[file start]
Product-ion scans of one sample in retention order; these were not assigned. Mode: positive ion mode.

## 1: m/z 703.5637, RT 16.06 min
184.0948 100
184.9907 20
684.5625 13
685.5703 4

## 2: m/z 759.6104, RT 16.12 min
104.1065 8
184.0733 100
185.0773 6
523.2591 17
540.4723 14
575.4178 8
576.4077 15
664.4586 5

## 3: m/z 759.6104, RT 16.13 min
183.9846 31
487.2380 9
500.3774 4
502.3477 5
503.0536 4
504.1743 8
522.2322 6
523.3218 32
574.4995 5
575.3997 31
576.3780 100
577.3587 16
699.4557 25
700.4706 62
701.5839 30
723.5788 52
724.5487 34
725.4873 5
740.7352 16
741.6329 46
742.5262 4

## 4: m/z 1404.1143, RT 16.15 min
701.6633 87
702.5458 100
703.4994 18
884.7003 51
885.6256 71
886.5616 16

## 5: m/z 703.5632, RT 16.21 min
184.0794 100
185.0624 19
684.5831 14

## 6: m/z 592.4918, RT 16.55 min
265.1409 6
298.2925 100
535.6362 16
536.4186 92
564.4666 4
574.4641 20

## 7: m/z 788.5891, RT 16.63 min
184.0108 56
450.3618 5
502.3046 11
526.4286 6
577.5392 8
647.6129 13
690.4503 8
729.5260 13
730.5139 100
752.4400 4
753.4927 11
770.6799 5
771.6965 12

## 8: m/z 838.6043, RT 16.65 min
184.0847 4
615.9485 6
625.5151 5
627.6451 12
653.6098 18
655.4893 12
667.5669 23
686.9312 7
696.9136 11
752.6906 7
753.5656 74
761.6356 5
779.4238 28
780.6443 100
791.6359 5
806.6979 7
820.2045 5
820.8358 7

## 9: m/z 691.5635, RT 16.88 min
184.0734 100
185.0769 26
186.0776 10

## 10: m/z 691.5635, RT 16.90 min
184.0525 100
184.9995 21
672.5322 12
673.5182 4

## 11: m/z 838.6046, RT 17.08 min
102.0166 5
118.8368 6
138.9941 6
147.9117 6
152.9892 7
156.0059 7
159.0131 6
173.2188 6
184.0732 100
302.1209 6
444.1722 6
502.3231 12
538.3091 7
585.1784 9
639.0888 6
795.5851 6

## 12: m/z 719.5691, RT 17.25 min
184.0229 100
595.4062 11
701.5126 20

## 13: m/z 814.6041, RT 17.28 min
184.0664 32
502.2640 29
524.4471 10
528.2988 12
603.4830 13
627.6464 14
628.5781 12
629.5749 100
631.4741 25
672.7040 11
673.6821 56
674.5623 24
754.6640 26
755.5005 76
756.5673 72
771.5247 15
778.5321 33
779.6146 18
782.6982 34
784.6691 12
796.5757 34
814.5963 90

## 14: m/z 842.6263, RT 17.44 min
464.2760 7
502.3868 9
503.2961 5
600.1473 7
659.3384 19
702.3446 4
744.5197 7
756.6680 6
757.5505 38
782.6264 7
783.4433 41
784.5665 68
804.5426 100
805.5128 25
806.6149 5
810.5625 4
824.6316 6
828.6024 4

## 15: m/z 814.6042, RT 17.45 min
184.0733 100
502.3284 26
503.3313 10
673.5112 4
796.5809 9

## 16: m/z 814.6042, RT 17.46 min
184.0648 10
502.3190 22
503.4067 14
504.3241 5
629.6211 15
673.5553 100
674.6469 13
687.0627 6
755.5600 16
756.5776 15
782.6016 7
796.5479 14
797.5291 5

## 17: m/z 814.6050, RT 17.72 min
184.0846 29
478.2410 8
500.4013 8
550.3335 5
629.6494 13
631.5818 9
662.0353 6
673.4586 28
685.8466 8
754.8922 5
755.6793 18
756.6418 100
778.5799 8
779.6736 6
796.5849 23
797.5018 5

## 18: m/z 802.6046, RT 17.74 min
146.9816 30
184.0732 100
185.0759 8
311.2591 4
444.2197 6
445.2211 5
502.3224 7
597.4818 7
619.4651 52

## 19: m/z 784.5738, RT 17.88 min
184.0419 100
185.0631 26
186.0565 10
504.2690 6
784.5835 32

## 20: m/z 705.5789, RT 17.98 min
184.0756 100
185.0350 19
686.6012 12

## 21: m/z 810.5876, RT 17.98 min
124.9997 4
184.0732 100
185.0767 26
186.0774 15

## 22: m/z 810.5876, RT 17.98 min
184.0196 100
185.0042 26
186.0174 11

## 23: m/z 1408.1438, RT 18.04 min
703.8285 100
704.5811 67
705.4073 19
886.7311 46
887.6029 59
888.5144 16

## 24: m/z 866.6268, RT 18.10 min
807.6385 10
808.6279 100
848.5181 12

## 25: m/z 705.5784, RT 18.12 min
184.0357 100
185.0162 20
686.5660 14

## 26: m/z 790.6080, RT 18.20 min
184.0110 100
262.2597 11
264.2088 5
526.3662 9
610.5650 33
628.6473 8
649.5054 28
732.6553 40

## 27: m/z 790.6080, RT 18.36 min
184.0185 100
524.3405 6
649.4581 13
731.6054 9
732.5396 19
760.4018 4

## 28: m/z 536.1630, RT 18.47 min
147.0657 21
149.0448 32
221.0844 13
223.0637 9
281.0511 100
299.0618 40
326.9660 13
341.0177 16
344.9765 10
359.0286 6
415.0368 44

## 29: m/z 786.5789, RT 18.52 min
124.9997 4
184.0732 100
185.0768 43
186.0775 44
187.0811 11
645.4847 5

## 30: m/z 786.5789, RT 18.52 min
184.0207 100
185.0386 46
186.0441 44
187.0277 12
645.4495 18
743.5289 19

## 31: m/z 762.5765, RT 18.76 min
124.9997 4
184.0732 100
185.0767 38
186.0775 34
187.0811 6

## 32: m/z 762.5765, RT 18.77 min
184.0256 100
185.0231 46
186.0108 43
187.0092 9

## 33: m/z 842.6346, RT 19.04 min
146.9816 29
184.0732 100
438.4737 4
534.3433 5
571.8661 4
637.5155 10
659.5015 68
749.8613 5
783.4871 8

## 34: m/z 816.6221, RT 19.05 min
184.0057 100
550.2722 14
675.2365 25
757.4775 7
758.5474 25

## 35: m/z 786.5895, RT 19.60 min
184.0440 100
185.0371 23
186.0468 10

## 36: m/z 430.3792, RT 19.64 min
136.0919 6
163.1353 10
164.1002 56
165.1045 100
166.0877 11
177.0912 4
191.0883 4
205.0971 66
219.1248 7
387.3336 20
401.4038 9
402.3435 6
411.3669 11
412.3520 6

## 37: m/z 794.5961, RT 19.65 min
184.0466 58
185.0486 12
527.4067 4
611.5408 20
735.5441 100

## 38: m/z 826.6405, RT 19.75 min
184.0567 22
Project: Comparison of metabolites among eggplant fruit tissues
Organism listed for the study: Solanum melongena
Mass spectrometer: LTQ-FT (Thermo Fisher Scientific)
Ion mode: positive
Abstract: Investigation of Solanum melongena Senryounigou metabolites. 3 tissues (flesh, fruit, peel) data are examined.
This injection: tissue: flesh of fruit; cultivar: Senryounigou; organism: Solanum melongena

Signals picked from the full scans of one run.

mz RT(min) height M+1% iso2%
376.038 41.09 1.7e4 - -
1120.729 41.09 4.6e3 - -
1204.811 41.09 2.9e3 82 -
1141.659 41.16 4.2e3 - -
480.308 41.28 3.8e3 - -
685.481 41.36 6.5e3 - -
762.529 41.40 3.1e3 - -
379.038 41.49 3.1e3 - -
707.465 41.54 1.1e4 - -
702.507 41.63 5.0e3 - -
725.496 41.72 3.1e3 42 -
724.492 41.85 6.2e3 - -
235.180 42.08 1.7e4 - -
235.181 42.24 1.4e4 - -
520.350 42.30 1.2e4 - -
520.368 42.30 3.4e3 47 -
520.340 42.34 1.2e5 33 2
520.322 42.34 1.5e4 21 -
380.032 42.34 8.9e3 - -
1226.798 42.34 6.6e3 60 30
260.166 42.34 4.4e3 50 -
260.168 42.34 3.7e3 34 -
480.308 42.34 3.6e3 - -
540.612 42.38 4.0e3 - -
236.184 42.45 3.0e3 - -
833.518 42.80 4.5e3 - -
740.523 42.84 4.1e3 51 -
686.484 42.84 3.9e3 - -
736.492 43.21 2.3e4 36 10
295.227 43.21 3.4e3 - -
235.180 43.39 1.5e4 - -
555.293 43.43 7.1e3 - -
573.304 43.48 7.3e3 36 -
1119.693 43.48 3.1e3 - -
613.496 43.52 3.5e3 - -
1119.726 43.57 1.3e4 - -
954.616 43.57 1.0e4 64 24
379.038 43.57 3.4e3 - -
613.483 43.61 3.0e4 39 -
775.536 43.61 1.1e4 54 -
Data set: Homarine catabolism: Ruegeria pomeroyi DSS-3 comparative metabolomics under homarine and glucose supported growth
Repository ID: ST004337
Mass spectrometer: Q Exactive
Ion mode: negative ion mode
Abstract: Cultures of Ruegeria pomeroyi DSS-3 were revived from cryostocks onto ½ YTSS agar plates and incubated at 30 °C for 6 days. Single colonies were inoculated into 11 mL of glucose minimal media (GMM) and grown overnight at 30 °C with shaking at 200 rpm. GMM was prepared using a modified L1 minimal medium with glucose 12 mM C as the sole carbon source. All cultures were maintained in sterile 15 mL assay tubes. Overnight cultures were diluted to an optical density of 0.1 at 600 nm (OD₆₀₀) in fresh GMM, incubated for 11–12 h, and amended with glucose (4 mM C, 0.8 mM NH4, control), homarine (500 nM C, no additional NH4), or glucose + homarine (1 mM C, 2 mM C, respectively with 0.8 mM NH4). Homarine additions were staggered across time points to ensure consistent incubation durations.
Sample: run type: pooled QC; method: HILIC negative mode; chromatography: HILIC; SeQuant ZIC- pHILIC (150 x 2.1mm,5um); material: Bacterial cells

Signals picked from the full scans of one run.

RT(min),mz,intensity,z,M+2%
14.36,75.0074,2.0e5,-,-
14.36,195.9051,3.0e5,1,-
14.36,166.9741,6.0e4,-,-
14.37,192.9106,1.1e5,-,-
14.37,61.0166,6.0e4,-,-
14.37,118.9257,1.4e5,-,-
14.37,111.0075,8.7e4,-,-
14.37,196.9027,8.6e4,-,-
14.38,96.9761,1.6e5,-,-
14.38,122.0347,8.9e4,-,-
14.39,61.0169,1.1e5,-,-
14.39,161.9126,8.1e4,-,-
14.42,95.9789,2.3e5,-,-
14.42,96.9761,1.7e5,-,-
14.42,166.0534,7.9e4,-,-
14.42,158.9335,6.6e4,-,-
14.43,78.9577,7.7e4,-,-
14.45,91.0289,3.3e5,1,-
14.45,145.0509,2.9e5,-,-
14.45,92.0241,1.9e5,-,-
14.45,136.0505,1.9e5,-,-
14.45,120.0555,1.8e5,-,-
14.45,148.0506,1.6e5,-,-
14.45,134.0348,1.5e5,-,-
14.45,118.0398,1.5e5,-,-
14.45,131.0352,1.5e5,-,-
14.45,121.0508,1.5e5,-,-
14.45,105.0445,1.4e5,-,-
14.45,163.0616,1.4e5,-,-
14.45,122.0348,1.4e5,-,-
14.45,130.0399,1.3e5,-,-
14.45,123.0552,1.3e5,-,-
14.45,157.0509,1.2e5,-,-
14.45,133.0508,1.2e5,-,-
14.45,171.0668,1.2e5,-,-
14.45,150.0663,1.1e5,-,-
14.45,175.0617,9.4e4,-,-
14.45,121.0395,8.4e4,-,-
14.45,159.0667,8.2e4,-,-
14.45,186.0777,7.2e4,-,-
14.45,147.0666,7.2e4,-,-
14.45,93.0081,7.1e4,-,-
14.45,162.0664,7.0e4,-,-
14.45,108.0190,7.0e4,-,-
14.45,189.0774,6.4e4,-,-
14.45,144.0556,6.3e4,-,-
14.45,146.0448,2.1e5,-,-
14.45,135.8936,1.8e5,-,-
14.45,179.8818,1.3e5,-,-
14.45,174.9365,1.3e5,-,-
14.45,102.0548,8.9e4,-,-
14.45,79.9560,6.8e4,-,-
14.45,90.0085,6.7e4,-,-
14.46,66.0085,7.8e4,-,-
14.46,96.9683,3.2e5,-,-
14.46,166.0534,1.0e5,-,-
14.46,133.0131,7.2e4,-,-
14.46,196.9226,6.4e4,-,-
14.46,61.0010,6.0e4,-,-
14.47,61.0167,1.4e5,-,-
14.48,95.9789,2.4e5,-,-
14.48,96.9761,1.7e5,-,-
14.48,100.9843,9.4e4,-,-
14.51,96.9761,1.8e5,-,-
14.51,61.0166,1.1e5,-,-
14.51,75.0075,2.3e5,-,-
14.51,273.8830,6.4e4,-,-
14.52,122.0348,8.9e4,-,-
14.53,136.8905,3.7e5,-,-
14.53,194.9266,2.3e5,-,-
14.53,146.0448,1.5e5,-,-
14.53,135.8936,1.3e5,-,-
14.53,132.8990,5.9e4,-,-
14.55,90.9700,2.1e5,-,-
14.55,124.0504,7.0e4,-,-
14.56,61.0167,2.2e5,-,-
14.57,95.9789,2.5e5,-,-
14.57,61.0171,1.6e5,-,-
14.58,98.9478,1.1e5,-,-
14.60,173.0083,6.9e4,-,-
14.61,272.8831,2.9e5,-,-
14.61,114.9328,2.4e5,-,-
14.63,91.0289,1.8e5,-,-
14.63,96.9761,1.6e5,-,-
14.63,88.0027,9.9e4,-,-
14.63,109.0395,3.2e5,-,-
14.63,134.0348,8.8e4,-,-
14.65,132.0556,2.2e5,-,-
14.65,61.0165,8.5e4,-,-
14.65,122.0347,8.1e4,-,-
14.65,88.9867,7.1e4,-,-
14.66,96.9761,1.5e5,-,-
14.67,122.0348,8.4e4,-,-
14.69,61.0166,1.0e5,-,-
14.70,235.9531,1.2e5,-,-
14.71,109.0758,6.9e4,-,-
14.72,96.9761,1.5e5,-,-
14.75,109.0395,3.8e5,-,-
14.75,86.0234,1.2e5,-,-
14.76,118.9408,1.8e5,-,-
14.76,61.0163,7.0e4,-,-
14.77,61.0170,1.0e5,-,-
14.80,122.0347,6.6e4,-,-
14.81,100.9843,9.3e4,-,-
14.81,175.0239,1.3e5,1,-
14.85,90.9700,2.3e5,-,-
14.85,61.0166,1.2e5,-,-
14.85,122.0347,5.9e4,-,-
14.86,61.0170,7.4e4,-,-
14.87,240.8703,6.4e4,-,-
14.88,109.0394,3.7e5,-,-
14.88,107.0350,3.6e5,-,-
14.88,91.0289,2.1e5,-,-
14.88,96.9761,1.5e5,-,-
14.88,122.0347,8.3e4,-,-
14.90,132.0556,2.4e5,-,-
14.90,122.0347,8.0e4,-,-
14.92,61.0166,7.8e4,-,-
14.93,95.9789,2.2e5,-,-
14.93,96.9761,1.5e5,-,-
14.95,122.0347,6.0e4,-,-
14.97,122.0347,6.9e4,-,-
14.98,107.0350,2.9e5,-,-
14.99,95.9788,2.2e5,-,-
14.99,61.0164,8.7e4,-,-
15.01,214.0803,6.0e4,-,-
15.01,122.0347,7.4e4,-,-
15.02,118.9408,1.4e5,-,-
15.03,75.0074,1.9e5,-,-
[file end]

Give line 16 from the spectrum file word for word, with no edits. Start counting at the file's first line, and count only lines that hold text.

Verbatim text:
## 3: m/z 759.6104, RT 16.13 min